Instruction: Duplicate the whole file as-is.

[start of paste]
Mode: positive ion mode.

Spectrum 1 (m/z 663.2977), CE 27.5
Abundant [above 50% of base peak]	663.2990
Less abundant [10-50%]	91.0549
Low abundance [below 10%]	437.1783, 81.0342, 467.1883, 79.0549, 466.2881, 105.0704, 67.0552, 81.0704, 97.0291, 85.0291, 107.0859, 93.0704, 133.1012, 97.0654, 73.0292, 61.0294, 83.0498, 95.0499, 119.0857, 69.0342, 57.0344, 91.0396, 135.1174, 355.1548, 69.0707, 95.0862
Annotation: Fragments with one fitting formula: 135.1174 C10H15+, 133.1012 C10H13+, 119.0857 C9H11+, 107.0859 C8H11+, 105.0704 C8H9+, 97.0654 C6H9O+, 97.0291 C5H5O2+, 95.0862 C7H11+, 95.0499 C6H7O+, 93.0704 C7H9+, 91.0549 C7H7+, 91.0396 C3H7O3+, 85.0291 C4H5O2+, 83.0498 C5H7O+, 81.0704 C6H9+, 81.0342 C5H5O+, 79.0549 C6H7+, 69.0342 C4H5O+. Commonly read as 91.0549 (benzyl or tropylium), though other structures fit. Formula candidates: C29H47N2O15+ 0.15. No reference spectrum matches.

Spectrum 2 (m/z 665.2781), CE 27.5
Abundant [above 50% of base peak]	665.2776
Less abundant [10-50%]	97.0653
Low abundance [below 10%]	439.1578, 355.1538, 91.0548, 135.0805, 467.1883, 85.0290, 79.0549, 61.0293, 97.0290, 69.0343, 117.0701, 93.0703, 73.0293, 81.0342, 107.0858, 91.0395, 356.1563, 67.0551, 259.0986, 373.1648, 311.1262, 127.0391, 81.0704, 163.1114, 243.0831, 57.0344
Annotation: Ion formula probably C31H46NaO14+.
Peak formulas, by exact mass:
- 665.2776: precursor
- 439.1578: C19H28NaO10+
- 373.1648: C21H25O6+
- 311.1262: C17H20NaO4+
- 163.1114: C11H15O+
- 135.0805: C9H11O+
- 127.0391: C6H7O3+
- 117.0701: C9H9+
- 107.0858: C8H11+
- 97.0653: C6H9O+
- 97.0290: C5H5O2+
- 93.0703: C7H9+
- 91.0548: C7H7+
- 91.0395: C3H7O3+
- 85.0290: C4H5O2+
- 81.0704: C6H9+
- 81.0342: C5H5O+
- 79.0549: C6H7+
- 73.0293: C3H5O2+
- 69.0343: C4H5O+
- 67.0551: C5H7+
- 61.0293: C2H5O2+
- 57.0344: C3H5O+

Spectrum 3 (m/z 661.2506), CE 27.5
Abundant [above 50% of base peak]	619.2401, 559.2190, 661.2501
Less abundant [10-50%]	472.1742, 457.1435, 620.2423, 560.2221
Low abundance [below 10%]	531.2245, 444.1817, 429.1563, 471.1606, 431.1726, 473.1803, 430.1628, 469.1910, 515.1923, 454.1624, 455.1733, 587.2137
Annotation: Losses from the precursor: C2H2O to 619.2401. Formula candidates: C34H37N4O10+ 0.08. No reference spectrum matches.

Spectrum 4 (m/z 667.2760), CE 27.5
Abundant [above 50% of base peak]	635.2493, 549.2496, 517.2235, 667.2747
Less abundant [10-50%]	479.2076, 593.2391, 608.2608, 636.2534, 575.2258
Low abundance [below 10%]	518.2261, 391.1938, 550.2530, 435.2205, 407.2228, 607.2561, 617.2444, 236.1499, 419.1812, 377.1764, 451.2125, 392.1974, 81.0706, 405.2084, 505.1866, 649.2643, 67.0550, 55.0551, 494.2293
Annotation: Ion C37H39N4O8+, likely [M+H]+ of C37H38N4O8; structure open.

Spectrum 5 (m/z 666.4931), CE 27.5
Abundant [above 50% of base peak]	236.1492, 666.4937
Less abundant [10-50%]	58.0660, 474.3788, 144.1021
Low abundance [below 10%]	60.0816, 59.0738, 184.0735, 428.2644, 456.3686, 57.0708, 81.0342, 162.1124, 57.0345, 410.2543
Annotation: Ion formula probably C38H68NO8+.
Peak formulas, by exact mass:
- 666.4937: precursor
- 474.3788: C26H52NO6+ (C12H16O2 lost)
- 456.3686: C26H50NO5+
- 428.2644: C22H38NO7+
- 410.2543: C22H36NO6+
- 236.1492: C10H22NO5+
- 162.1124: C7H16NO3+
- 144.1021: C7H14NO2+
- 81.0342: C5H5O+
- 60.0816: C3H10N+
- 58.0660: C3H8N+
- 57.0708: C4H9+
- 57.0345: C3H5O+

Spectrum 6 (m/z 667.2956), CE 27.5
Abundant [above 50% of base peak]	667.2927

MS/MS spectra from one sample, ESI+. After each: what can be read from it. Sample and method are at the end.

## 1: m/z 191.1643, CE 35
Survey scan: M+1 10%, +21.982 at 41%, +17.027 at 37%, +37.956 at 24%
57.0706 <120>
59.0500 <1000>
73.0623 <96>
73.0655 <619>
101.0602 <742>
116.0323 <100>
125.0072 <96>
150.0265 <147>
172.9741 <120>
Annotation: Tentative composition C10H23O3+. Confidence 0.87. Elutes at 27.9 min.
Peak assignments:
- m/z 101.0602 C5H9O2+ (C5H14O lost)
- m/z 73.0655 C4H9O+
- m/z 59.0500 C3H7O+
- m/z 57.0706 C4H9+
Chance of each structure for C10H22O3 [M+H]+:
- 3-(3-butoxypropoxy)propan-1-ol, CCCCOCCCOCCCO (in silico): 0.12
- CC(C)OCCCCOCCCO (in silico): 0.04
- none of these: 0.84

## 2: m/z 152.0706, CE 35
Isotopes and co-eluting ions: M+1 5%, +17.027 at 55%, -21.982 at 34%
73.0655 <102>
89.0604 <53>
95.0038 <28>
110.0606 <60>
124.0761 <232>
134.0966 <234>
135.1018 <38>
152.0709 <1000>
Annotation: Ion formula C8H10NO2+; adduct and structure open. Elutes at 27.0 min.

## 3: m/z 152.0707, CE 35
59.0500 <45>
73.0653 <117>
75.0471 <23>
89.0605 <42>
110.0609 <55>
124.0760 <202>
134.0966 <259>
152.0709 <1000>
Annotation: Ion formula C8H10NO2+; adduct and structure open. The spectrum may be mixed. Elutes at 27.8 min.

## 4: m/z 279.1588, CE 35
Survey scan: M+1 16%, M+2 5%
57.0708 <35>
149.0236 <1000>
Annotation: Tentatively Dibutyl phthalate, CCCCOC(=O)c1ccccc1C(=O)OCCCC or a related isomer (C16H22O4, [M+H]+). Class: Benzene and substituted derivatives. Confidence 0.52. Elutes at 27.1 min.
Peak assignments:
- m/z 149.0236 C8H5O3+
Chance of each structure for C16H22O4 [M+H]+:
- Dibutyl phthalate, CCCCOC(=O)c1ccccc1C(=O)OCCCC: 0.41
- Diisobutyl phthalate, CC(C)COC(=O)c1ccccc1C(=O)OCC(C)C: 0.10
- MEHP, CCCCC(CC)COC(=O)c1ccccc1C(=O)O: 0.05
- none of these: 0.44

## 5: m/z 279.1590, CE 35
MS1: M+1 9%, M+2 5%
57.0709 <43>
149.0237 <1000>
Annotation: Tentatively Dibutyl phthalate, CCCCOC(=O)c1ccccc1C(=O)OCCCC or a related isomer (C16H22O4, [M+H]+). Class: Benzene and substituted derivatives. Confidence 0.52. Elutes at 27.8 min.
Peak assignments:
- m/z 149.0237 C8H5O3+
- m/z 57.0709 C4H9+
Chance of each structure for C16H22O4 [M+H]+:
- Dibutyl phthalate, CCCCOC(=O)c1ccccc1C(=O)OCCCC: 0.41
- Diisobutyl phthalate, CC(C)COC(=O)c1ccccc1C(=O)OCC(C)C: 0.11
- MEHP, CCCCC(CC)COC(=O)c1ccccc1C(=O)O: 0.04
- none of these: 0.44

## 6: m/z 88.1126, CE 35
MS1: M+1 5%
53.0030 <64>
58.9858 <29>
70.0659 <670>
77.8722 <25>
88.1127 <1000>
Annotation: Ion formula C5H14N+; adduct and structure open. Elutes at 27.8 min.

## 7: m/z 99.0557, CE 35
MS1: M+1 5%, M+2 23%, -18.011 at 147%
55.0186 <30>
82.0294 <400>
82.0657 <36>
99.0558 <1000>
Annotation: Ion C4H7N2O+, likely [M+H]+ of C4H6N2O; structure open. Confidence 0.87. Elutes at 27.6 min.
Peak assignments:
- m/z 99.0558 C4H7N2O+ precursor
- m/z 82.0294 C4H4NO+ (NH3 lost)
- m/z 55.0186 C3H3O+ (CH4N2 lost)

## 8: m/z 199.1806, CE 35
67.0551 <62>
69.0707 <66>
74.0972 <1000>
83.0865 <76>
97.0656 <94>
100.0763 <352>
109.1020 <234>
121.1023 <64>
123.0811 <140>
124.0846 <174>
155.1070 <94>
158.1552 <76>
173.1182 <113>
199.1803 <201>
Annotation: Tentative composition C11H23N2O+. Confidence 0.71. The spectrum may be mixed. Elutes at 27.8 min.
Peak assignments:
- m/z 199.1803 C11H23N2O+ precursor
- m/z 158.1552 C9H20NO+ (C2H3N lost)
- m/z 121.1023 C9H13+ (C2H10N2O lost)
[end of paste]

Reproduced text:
Mode: positive ion mode.

Spectrum 1 (m/z 663.2977), CE 27.5
Abundant [above 50% of base peak]	663.2990
Less abundant [10-50%]	91.0549
Low abundance [below 10%]	437.1783, 81.0342, 467.1883, 79.0549, 466.2881, 105.0704, 67.0552, 81.0704, 97.0291, 85.0291, 107.0859, 93.0704, 133.1012, 97.0654, 73.0292, 61.0294, 83.0498, 95.0499, 119.0857, 69.0342, 57.0344, 91.0396, 135.1174, 355.1548, 69.0707, 95.0862
Annotation: Fragments with one fitting formula: 135.1174 C10H15+, 133.1012 C10H13+, 119.0857 C9H11+, 107.0859 C8H11+, 105.0704 C8H9+, 97.0654 C6H9O+, 97.0291 C5H5O2+, 95.0862 C7H11+, 95.0499 C6H7O+, 93.0704 C7H9+, 91.0549 C7H7+, 91.0396 C3H7O3+, 85.0291 C4H5O2+, 83.0498 C5H7O+, 81.0704 C6H9+, 81.0342 C5H5O+, 79.0549 C6H7+, 69.0342 C4H5O+. Commonly read as 91.0549 (benzyl or tropylium), though other structures fit. Formula candidates: C29H47N2O15+ 0.15. No reference spectrum matches.

Spectrum 2 (m/z 665.2781), CE 27.5
Abundant [above 50% of base peak]	665.2776
Less abundant [10-50%]	97.0653
Low abundance [below 10%]	439.1578, 355.1538, 91.0548, 135.0805, 467.1883, 85.0290, 79.0549, 61.0293, 97.0290, 69.0343, 117.0701, 93.0703, 73.0293, 81.0342, 107.0858, 91.0395, 356.1563, 67.0551, 259.0986, 373.1648, 311.1262, 127.0391, 81.0704, 163.1114, 243.0831, 57.0344
Annotation: Ion formula probably C31H46NaO14+.
Peak formulas, by exact mass:
- 665.2776: precursor
- 439.1578: C19H28NaO10+
- 373.1648: C21H25O6+
- 311.1262: C17H20NaO4+
- 163.1114: C11H15O+
- 135.0805: C9H11O+
- 127.0391: C6H7O3+
- 117.0701: C9H9+
- 107.0858: C8H11+
- 97.0653: C6H9O+
- 97.0290: C5H5O2+
- 93.0703: C7H9+
- 91.0548: C7H7+
- 91.0395: C3H7O3+
- 85.0290: C4H5O2+
- 81.0704: C6H9+
- 81.0342: C5H5O+
- 79.0549: C6H7+
- 73.0293: C3H5O2+
- 69.0343: C4H5O+
- 67.0551: C5H7+
- 61.0293: C2H5O2+
- 57.0344: C3H5O+

Spectrum 3 (m/z 661.2506), CE 27.5
Abundant [above 50% of base peak]	619.2401, 559.2190, 661.2501
Less abundant [10-50%]	472.1742, 457.1435, 620.2423, 560.2221
Low abundance [below 10%]	531.2245, 444.1817, 429.1563, 471.1606, 431.1726, 473.1803, 430.1628, 469.1910, 515.1923, 454.1624, 455.1733, 587.2137
Annotation: Losses from the precursor: C2H2O to 619.2401. Formula candidates: C34H37N4O10+ 0.08. No reference spectrum matches.

Spectrum 4 (m/z 667.2760), CE 27.5
Abundant [above 50% of base peak]	635.2493, 549.2496, 517.2235, 667.2747
Less abundant [10-50%]	479.2076, 593.2391, 608.2608, 636.2534, 575.2258
Low abundance [below 10%]	518.2261, 391.1938, 550.2530, 435.2205, 407.2228, 607.2561, 617.2444, 236.1499, 419.1812, 377.1764, 451.2125, 392.1974, 81.0706, 405.2084, 505.1866, 649.2643, 67.0550, 55.0551, 494.2293
Annotation: Ion C37H39N4O8+, likely [M+H]+ of C37H38N4O8; structure open.

Spectrum 5 (m/z 666.4931), CE 27.5
Abundant [above 50% of base peak]	236.1492, 666.4937
Less abundant [10-50%]	58.0660, 474.3788, 144.1021
Low abundance [below 10%]	60.0816, 59.0738, 184.0735, 428.2644, 456.3686, 57.0708, 81.0342, 162.1124, 57.0345, 410.2543
Annotation: Ion formula probably C38H68NO8+.
Peak formulas, by exact mass:
- 666.4937: precursor
- 474.3788: C26H52NO6+ (C12H16O2 lost)
- 456.3686: C26H50NO5+
- 428.2644: C22H38NO7+
- 410.2543: C22H36NO6+
- 236.1492: C10H22NO5+
- 162.1124: C7H16NO3+
- 144.1021: C7H14NO2+
- 81.0342: C5H5O+
- 60.0816: C3H10N+
- 58.0660: C3H8N+
- 57.0708: C4H9+
- 57.0345: C3H5O+

Spectrum 6 (m/z 667.2956), CE 27.5
Abundant [above 50% of base peak]	667.2927

MS/MS spectra from one sample, ESI+. After each: what can be read from it. Sample and method are at the end.

## 1: m/z 191.1643, CE 35
Survey scan: M+1 10%, +21.982 at 41%, +17.027 at 37%, +37.956 at 24%
57.0706 <120>
59.0500 <1000>
73.0623 <96>
73.0655 <619>
101.0602 <742>
116.0323 <100>
125.0072 <96>
150.0265 <147>
172.9741 <120>
Annotation: Tentative composition C10H23O3+. Confidence 0.87. Elutes at 27.9 min.
Peak assignments:
- m/z 101.0602 C5H9O2+ (C5H14O lost)
- m/z 73.0655 C4H9O+
- m/z 59.0500 C3H7O+
- m/z 57.0706 C4H9+
Chance of each structure for C10H22O3 [M+H]+:
- 3-(3-butoxypropoxy)propan-1-ol, CCCCOCCCOCCCO (in silico): 0.12
- CC(C)OCCCCOCCCO (in silico): 0.04
- none of these: 0.84

## 2: m/z 152.0706, CE 35
Isotopes and co-eluting ions: M+1 5%, +17.027 at 55%, -21.982 at 34%
73.0655 <102>
89.0604 <53>
95.0038 <28>
110.0606 <60>
124.0761 <232>
134.0966 <234>
135.1018 <38>
152.0709 <1000>
Annotation: Ion formula C8H10NO2+; adduct and structure open. Elutes at 27.0 min.

## 3: m/z 152.0707, CE 35
59.0500 <45>
73.0653 <117>
75.0471 <23>
89.0605 <42>
110.0609 <55>
124.0760 <202>
134.0966 <259>
152.0709 <1000>
Annotation: Ion formula C8H10NO2+; adduct and structure open. The spectrum may be mixed. Elutes at 27.8 min.

## 4: m/z 279.1588, CE 35
Survey scan: M+1 16%, M+2 5%
57.0708 <35>
149.0236 <1000>
Annotation: Tentatively Dibutyl phthalate, CCCCOC(=O)c1ccccc1C(=O)OCCCC or a related isomer (C16H22O4, [M+H]+). Class: Benzene and substituted derivatives. Confidence 0.52. Elutes at 27.1 min.
Peak assignments:
- m/z 149.0236 C8H5O3+
Chance of each structure for C16H22O4 [M+H]+:
- Dibutyl phthalate, CCCCOC(=O)c1ccccc1C(=O)OCCCC: 0.41
- Diisobutyl phthalate, CC(C)COC(=O)c1ccccc1C(=O)OCC(C)C: 0.10
- MEHP, CCCCC(CC)COC(=O)c1ccccc1C(=O)O: 0.05
- none of these: 0.44

## 5: m/z 279.1590, CE 35
MS1: M+1 9%, M+2 5%
57.0709 <43>
149.0237 <1000>
Annotation: Tentatively Dibutyl phthalate, CCCCOC(=O)c1ccccc1C(=O)OCCCC or a related isomer (C16H22O4, [M+H]+). Class: Benzene and substituted derivatives. Confidence 0.52. Elutes at 27.8 min.
Peak assignments:
- m/z 149.0237 C8H5O3+
- m/z 57.0709 C4H9+
Chance of each structure for C16H22O4 [M+H]+:
- Dibutyl phthalate, CCCCOC(=O)c1ccccc1C(=O)OCCCC: 0.41
- Diisobutyl phthalate, CC(C)COC(=O)c1ccccc1C(=O)OCC(C)C: 0.11
- MEHP, CCCCC(CC)COC(=O)c1ccccc1C(=O)O: 0.04
- none of these: 0.44

## 6: m/z 88.1126, CE 35
MS1: M+1 5%
53.0030 <64>
58.9858 <29>
70.0659 <670>
77.8722 <25>
88.1127 <1000>
Annotation: Ion formula C5H14N+; adduct and structure open. Elutes at 27.8 min.

## 7: m/z 99.0557, CE 35
MS1: M+1 5%, M+2 23%, -18.011 at 147%
55.0186 <30>
82.0294 <400>
82.0657 <36>
99.0558 <1000>
Annotation: Ion C4H7N2O+, likely [M+H]+ of C4H6N2O; structure open. Confidence 0.87. Elutes at 27.6 min.
Peak assignments:
- m/z 99.0558 C4H7N2O+ precursor
- m/z 82.0294 C4H4NO+ (NH3 lost)
- m/z 55.0186 C3H3O+ (CH4N2 lost)

## 8: m/z 199.1806, CE 35
67.0551 <62>
69.0707 <66>
74.0972 <1000>
83.0865 <76>
97.0656 <94>
100.0763 <352>
109.1020 <234>
121.1023 <64>
123.0811 <140>
124.0846 <174>
155.1070 <94>
158.1552 <76>
173.1182 <113>
199.1803 <201>
Annotation: Tentative composition C11H23N2O+. Confidence 0.71. The spectrum may be mixed. Elutes at 27.8 min.
Peak assignments:
- m/z 199.1803 C11H23N2O+ precursor
- m/z 158.1552 C9H20NO+ (C2H3N lost)
- m/z 121.1023 C9H13+ (C2H10N2O lost)